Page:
Peak Flow Meters
A peak flow meter is a handheld device that measures how well air moves out of your lungs. During an asthma episode, your airways often narrow. A peak flow meter can measure this narrowing hours, even days, before you have any asthma symptoms.
In fact, a peak flow meter is so sensitive to changes in your airways that it can alert you to breathing issues even better than a doctor can when listening to your lungs with a stethoscope.
By taking your asthma medicine when your peak flow meter indicates changes – before you notice symptoms – you may be able to avoid a serious asthma episode.
Measure your peak flow at least once a day, usually in the morning before you take your asthma medicines. You might have to check it more often if you are having more episodes than usual, or if your reading is below 80 percent of your personal best. Check your Asthma Action Plan. Remember to always use the same peak flow meter.
How Do I Use a Peak Flow Meter?
- Place the indicator at the base of the numbered scale.
- Stand up.
- Take a deep breath.
- Place the meter in your mouth between your teeth and close your lips around the mouthpiece. Do not let your tongue block the hole in the mouthpiece.
- Blow out as hard and fast as you can in a single blow.
- Write down the number you get. But if you cough as you use the meter or make a mistake, don’t use that number. Blow into the meter again and get a new reading.
- Immediately repeat steps 1 through 6 two more times.
- Write down the highest of the three numbers in your asthma diary.
How Do I Find My Personal Best Number?
Your personal best peak flow number is the highest peak flow number you have over a two- to three-week period when your asthma is under good control. Good control is when you feel good and do not have any asthma symptoms.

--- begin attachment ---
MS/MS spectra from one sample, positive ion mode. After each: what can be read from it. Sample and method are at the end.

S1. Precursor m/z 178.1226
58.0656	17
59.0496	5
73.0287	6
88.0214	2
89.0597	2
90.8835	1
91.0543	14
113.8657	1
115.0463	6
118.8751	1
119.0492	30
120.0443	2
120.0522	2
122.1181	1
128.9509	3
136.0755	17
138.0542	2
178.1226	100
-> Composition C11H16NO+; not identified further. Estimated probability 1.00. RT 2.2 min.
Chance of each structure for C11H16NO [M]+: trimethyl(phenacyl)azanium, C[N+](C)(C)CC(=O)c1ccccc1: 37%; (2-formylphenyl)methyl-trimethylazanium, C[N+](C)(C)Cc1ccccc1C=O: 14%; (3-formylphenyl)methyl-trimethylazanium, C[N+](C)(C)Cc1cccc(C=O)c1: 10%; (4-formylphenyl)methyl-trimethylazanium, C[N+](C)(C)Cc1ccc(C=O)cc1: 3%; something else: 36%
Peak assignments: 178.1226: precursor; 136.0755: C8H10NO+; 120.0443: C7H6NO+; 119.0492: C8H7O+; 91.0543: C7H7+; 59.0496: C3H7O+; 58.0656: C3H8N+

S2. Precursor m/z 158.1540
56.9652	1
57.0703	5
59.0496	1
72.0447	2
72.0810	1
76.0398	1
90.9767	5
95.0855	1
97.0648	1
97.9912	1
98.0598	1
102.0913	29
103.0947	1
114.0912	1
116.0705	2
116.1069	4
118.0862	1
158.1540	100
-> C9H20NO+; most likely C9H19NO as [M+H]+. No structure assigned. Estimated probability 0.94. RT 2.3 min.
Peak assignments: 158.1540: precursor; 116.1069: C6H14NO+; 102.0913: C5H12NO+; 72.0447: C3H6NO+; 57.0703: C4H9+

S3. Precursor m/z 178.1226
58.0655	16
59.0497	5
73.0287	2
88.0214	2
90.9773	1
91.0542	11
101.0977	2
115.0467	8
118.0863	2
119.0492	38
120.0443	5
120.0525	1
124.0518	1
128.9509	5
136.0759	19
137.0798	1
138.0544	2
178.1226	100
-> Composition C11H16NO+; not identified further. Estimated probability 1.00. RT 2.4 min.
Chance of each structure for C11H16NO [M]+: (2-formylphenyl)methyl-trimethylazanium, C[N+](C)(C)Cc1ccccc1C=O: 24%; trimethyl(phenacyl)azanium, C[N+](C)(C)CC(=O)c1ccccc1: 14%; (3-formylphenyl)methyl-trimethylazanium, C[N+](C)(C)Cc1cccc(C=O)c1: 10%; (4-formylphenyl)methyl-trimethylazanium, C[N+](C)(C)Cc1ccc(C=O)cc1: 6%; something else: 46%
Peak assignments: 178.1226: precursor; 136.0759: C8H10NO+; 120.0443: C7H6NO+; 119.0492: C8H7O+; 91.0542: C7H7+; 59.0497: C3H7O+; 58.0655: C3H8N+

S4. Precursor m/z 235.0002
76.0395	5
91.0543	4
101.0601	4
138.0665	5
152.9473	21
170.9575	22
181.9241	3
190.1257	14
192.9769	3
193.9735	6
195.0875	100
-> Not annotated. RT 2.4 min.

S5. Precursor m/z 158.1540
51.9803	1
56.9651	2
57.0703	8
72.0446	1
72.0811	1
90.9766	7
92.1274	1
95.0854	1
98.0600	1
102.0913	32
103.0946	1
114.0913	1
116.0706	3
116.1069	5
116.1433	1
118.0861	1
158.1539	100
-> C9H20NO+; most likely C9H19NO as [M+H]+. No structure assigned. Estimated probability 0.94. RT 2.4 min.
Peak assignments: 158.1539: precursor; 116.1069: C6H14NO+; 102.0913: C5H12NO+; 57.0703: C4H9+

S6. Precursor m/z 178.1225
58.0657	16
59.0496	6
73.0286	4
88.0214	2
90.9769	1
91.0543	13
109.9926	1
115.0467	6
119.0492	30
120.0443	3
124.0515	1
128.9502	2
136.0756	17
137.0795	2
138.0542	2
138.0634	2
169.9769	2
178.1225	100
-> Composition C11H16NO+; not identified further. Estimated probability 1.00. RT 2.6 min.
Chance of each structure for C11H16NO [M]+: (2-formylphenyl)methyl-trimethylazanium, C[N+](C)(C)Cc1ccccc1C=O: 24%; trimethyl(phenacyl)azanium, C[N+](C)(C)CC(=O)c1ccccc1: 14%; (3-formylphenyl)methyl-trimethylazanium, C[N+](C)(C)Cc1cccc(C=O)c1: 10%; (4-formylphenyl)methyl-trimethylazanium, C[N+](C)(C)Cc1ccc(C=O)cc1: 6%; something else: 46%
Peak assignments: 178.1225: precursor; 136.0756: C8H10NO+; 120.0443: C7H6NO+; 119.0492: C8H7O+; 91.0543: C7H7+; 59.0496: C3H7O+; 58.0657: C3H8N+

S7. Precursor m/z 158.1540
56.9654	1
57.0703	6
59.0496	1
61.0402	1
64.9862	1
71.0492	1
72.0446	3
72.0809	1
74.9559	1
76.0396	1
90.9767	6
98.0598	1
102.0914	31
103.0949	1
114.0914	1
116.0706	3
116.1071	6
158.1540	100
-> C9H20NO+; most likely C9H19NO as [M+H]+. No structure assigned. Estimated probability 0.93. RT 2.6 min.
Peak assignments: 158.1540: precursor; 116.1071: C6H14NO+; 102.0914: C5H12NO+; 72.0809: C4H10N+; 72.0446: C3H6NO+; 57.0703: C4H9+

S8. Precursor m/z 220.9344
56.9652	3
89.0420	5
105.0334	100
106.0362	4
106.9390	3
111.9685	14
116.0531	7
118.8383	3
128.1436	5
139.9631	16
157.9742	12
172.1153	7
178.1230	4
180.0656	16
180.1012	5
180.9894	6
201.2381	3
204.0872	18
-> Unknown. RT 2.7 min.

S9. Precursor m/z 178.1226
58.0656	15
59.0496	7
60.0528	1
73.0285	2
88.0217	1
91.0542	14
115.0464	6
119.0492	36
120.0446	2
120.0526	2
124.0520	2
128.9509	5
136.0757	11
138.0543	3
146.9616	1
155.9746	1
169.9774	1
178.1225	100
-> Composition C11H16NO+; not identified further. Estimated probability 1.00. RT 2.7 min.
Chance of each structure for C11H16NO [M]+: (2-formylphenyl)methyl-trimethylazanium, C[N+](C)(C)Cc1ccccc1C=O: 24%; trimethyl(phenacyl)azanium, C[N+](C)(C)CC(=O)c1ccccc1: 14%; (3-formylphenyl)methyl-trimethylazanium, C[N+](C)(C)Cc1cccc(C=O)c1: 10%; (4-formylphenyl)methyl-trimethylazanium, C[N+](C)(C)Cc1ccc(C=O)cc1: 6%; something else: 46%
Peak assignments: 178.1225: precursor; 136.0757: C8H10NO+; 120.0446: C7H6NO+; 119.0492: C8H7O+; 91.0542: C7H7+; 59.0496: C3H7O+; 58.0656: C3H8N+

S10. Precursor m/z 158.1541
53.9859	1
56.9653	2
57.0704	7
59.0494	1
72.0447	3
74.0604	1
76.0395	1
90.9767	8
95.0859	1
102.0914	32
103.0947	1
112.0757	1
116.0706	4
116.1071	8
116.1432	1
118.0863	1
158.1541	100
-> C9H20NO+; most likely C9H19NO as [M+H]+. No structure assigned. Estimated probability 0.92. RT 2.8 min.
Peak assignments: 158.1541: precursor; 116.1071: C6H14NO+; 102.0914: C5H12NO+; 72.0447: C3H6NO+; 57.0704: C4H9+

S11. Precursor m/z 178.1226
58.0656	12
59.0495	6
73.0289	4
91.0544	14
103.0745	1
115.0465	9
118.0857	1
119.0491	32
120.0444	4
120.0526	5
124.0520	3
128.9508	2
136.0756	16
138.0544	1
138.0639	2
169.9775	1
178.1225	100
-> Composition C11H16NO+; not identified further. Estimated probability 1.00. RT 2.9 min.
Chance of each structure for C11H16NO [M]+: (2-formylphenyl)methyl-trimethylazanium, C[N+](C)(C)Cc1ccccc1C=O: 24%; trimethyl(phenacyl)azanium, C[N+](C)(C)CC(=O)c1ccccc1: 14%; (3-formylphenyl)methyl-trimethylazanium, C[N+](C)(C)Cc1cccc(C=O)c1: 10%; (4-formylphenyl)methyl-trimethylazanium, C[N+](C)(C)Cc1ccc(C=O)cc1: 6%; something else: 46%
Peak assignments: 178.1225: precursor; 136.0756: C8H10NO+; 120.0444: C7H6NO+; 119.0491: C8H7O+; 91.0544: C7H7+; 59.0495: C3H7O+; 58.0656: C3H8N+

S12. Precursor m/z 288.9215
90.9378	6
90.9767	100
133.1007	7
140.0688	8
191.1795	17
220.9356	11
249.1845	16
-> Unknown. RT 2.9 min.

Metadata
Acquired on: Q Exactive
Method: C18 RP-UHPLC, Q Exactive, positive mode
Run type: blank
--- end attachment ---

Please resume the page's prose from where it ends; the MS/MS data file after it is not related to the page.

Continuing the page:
Everyone’s asthma is different, so your best peak flow may be different from the average number for someone of your height, weight and gender. Your Asthma Action Plan needs to be based on your personal best peak flow number.
To find out your personal best peak flow number, take peak flow readings:
- At least two times a day for two to three weeks
- When you wake up and between noon and 2 p.m.
- Before and after taking quick-relief medicine
- When you get a new peak flow meter, even if it is the same kind as you have used in the past
- As instructed by your doctor
What Are the Peak Flow Zones?
Once you know your personal best peak flow number, your doctor will give you a range of numbers that tell you what to do. The peak flow numbers are put into a chart with zones that are set up like a traffic light. It is easiest if these target zones are added to your Asthma Action Plan. This will help you know what to do when your peak flow number changes. For example:
Green Zone (80 to 100 percent of your personal best number) signals all clear. No asthma symptoms are present. Take your daily controller medicines (if prescribed), as usual.
Yellow Zone (50 to 80 percent of your personal best number) signals caution. You should take a quick-relief medicine and check to see if your peak flow returns to the green zone. You may be having an asthma episode that requires an increase in your medicines or the addition of new medicines. Or your overall asthma may not be under control. Your doctor may need to change your Asthma Action Plan. Follow your Asthma Action Plan and seek additional medical care as indicated.
Red Zone (below 50 percent of your personal best number) signals a medical emergency. You must take your quick-relief medicine right away. Call your doctor immediately if your peak flow number does not return to the yellow or green zone and stay in that zone. If you cannot reach your doctor and your peak flow stays in the red zone, go directly to the emergency room. Your Asthma Action Plan should provide clear instructions.
What Are Some Important Things to Remember?
- Write down your peak flow number in your asthma diary every day.
- A decrease in peak flow of 20 to 30 percent of your personal best may mean the start of an asthma episode.
- Your Asthma Action Plan may tell you to take your peak flow reading more often and to adjust your medicines.
- Use only one meter. Be sure to bring it to your asthma check-ups.
A peak flow reading will only be as good as your effort. Numbers can be artificially high with tongue thrusts or spitting. Or they may be artificially low due to not enough effort or poor technique.
Medical Review December 2017.